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Article citations


Jiang, Y. and Julian, F.J. (1997) Pacing Rate, Halothane, and BDM Affect Fura 2 Reporting of [Ca2+]i in Intact Rat Trabeculae. American Journal of Physiology, 273, C2046-C2056.

has been cited by the following article:

  • TITLE: Calcium Homeostasis in Articular Chondrocytes of Two Different Animal Species

    AUTHORS: Rachel White, John Stanley Gibson

    KEYWORDS: Chondrocytes, Calcium, Fura-2, Hypotonic, Species

    JOURNAL NAME: Open Journal of Veterinary Medicine, Vol.8 No.8, August 30, 2018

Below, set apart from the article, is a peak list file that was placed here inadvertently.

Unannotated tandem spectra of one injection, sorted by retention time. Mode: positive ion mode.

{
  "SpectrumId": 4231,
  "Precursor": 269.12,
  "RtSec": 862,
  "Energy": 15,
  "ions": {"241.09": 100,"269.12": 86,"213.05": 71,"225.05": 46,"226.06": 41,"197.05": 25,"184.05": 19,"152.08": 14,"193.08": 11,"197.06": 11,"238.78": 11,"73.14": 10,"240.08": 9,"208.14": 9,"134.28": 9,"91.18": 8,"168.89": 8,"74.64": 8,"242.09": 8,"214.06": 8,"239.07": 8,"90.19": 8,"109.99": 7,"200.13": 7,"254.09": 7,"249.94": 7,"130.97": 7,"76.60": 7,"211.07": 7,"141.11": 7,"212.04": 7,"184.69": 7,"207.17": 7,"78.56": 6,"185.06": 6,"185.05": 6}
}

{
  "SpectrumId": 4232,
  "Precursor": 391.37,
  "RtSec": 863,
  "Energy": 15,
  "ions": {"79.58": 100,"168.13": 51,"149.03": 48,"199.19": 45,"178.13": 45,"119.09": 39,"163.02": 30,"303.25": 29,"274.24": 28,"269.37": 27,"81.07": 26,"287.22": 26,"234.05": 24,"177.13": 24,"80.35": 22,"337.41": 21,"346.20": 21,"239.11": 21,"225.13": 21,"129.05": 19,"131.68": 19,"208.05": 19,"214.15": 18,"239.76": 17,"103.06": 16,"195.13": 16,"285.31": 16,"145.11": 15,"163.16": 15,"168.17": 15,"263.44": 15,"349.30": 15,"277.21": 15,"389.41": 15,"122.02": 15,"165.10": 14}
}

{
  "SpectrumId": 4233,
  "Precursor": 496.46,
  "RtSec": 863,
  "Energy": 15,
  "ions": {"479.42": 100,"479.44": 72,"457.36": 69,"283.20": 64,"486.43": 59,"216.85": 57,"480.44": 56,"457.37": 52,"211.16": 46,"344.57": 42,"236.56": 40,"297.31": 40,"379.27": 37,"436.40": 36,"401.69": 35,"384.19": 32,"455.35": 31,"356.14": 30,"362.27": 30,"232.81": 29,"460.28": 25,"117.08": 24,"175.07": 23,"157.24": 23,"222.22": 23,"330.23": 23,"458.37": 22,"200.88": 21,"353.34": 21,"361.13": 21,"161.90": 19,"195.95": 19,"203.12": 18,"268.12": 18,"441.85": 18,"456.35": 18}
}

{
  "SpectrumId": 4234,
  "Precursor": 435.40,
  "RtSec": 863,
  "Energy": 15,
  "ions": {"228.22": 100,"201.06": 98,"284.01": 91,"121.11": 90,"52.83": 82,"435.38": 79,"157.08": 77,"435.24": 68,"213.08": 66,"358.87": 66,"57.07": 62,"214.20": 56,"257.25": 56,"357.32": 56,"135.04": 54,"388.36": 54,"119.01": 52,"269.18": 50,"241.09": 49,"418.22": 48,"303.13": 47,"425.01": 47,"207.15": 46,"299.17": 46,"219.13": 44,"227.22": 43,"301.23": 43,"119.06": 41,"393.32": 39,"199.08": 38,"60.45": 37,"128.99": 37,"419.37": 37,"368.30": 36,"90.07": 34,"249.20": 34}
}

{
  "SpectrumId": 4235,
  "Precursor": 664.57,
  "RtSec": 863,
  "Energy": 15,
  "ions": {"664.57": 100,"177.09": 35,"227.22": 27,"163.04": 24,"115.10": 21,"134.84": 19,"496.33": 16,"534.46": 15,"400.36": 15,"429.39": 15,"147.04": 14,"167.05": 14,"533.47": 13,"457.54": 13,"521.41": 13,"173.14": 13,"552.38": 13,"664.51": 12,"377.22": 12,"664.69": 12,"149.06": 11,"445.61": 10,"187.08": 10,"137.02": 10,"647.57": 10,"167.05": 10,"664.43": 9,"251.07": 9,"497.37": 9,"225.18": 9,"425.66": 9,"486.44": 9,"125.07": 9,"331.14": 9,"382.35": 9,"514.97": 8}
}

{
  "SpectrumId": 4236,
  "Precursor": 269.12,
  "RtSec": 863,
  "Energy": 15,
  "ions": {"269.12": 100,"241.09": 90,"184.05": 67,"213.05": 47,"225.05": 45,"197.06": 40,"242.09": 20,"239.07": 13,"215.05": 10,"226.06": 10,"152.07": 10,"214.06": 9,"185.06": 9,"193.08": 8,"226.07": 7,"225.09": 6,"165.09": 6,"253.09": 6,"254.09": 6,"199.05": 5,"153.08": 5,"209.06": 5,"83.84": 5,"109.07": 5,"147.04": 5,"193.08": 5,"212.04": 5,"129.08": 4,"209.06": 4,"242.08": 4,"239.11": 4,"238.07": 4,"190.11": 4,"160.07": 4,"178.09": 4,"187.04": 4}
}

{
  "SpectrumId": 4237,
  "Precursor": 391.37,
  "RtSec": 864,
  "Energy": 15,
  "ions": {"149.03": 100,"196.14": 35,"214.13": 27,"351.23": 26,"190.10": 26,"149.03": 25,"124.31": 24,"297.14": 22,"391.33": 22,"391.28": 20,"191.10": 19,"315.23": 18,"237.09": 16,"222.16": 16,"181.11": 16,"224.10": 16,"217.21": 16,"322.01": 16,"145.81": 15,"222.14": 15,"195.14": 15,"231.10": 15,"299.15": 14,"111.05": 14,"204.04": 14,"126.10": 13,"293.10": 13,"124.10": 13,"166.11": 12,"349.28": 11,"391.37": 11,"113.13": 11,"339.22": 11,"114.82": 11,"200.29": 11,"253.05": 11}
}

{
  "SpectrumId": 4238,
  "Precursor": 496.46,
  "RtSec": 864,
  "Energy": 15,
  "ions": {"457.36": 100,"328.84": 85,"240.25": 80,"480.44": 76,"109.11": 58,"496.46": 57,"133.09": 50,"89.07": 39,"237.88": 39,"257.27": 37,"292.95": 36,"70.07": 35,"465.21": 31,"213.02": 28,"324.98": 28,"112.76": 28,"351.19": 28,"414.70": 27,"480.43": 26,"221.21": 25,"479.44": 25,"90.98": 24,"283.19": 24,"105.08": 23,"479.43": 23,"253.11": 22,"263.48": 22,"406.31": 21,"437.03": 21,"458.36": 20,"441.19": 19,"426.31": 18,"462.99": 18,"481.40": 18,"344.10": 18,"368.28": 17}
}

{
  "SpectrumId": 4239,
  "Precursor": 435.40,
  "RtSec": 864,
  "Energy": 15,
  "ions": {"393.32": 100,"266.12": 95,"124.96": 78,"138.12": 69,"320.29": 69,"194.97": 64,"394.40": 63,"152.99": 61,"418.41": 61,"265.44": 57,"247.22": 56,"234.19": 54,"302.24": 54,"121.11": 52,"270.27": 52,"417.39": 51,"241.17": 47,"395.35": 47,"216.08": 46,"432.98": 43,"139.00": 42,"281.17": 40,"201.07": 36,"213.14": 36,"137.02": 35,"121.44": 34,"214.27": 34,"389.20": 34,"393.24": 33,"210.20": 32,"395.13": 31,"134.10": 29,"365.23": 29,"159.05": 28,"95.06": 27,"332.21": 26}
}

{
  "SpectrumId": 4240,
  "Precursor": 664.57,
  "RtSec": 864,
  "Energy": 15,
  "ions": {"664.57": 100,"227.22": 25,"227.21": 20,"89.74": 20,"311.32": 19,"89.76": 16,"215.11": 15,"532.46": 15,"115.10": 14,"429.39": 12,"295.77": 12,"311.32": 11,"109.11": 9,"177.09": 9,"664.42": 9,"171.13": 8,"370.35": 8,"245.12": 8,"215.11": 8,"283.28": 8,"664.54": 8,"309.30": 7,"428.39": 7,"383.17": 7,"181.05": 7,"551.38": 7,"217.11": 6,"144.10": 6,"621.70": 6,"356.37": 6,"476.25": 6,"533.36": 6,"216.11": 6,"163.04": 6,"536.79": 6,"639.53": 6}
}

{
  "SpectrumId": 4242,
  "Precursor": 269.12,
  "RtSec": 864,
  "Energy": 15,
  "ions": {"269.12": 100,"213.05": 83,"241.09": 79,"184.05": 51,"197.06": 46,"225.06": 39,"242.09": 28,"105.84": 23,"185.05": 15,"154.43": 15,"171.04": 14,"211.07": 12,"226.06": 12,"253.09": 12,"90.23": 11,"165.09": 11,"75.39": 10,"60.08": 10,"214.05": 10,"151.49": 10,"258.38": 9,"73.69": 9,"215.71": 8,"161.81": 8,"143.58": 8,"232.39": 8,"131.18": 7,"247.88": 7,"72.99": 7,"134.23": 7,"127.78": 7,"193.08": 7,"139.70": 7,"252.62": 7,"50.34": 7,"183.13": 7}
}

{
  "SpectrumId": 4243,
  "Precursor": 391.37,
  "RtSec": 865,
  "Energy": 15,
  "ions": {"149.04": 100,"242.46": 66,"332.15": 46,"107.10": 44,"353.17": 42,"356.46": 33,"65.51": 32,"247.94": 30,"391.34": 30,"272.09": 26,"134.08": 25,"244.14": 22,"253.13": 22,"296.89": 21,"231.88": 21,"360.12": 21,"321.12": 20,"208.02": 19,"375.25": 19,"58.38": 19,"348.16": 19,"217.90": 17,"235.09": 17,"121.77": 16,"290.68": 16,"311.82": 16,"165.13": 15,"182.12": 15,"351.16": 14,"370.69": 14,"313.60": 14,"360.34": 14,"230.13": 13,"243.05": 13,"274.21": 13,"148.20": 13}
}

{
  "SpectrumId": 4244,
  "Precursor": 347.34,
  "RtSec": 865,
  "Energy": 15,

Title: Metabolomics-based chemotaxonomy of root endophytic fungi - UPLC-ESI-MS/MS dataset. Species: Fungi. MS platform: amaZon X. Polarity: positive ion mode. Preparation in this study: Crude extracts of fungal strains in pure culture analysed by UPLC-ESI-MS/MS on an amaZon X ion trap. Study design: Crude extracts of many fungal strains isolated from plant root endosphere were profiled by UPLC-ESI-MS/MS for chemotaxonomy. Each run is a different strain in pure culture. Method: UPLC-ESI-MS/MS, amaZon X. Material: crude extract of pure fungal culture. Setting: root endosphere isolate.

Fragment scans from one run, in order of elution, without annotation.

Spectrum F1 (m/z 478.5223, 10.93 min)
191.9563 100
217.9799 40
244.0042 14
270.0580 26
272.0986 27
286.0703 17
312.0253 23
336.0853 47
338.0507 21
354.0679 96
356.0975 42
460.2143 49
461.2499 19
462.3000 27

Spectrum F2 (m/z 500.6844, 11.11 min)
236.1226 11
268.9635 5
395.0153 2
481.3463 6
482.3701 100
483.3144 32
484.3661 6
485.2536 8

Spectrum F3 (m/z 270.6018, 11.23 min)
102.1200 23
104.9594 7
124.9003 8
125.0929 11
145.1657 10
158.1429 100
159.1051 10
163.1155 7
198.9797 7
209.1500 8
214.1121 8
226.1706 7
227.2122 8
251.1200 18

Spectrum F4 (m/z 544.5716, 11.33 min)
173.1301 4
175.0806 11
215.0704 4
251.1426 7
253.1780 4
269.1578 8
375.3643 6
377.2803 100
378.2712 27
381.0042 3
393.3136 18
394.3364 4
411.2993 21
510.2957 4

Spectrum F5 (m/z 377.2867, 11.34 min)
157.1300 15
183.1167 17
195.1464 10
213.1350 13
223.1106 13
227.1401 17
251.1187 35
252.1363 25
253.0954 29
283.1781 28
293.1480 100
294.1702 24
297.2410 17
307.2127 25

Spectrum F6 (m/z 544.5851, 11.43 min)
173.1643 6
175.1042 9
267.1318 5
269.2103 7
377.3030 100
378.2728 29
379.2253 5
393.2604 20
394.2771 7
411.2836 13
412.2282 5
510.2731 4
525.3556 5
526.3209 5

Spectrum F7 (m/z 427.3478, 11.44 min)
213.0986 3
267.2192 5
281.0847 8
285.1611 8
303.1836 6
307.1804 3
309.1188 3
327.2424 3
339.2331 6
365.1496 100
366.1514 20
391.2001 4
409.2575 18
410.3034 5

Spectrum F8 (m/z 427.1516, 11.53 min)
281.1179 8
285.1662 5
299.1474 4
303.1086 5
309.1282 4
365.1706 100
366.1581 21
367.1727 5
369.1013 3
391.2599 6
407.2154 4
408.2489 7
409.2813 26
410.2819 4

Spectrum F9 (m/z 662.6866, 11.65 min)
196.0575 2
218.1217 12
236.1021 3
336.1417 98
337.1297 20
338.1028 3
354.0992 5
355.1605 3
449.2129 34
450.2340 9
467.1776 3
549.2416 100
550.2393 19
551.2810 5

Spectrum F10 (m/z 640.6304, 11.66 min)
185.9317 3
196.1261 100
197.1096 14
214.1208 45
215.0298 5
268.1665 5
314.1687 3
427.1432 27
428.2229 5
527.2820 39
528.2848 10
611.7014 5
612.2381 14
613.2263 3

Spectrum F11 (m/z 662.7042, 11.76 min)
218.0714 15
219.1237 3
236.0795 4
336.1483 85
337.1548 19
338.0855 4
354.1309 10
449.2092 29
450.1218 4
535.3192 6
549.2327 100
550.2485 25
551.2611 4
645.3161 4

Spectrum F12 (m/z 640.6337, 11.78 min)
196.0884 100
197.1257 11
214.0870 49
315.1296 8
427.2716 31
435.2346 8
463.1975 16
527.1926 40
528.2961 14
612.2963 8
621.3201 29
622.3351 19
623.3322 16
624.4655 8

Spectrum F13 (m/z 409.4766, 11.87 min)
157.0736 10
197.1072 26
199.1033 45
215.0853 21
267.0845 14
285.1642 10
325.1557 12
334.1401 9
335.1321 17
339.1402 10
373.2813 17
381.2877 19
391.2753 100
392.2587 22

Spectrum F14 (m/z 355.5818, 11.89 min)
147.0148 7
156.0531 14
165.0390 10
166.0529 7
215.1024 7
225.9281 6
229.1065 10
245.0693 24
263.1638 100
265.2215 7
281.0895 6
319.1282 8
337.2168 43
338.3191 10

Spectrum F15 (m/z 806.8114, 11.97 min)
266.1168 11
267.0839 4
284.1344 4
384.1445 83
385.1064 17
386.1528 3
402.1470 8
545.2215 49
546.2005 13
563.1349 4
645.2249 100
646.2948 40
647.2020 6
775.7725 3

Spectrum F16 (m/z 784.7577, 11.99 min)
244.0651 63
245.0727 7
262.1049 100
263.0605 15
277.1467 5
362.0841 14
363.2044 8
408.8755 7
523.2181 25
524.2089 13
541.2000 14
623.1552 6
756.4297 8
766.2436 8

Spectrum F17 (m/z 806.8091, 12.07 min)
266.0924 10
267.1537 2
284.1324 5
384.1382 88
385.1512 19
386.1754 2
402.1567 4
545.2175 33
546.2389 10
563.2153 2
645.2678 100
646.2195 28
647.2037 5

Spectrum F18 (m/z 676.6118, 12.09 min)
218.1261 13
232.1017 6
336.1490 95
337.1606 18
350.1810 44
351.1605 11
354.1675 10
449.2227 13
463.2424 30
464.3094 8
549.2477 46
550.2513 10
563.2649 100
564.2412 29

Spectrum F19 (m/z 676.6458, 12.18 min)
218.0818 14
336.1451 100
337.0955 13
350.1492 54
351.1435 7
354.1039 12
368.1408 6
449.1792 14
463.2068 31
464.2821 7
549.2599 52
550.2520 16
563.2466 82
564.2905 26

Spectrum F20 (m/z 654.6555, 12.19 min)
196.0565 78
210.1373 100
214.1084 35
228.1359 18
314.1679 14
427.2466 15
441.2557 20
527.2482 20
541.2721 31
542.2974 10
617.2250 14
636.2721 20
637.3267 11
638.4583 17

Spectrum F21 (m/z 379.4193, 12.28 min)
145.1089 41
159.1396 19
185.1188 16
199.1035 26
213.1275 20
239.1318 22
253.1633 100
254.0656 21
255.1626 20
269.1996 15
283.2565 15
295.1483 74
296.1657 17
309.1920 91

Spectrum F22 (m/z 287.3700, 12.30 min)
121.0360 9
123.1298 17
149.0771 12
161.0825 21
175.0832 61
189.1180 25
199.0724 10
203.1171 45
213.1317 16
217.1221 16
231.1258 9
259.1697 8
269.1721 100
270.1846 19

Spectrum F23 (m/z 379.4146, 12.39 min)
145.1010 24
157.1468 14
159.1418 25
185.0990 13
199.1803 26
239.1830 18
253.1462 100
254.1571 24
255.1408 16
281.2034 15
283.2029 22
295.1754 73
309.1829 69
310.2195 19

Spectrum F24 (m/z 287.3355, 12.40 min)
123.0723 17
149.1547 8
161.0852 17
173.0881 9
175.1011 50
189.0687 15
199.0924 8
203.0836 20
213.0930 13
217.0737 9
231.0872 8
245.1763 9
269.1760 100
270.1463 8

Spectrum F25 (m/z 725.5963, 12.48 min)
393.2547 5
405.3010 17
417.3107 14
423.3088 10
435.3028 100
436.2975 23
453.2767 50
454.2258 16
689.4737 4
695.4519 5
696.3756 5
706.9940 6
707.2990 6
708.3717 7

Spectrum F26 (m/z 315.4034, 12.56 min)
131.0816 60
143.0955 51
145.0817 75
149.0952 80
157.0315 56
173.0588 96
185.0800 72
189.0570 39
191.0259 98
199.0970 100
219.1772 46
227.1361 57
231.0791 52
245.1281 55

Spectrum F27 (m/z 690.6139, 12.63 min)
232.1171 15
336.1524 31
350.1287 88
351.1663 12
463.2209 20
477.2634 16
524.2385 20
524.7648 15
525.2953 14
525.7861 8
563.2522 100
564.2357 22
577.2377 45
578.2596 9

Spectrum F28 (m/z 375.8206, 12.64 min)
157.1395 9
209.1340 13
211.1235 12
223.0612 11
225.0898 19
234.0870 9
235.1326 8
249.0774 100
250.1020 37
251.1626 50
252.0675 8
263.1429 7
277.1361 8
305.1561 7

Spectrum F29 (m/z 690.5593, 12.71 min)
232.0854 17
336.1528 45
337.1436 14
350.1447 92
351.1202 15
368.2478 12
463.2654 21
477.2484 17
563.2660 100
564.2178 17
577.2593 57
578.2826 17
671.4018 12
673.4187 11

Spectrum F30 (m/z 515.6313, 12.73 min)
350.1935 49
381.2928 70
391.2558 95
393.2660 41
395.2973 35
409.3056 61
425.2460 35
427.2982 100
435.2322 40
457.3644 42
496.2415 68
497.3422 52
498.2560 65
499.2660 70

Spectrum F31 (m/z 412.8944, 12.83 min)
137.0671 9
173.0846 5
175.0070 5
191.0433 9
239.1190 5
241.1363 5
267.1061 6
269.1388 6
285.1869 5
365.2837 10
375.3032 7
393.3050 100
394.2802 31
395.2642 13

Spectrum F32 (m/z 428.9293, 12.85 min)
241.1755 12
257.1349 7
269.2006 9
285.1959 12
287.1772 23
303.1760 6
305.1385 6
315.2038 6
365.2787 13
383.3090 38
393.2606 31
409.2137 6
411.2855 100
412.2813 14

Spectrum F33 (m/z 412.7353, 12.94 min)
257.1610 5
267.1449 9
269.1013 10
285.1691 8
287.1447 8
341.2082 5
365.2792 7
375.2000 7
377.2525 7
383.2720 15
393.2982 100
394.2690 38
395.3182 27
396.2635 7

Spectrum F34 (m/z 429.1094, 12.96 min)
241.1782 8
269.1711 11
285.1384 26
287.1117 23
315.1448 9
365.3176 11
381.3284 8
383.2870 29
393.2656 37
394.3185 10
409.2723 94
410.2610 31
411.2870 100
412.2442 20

ABSTRACT: Introduction: Intracellular calcium concentration ([Ca2+]i) is a critical parameter in cellular homeostasis, including articular chondrocytes. Perturbed [Ca2+]i of chondrocytes may be associated with joint disease. The objective of the study was to compare large animal models for investigating Ca2+ homeostasis in chondrocytes. Materials and Methods: The gross anatomy of the metacarpophalangeal joint (MCP) of cattle and sheep was compared, along with the effect of various manoeuvres used to study the mechanisms of Ca2+ homeostasis in chondrocytes from load-bearing areas. The gross anatomy was observed before and after dissection, and internal architecture was examined after sectioning. Cartilage thickness was measured with a digital micrometer. Chondrocyte yield was determined after isolation. Chondrocytes were incubated with Fura-2 and Ca2+i followed in different extracellular conditions. A hypotonic shock (HTS) was used to mimic removal of a load. Results: The results showed that ovids and bovids were skeletally immature and aspects of Ca2+ homeostasis were similar. Ovine chondrocytes had higher resting fluorescence, consistent with elevated resting Ca2+ levels. Results from ion substitution experiments were consistent with a role for Na+/Ca2+ exchange, and swelling-induced Ca2+ enters into the cytoplasm via the plasma membrane and intracellular stores. Conclusions: Ca2+ homeostasis in chondrocytes from both species behaved in a similar manner to HTS and ion substitutions. Differences in resting [Ca2+]i could be associated with species, stage of maturation, or Fura-2 itself and require further investigation. These findings contribute to our understanding of the physiology of articular cartilage in different species, and their potential use as models for studying joint disease in humans.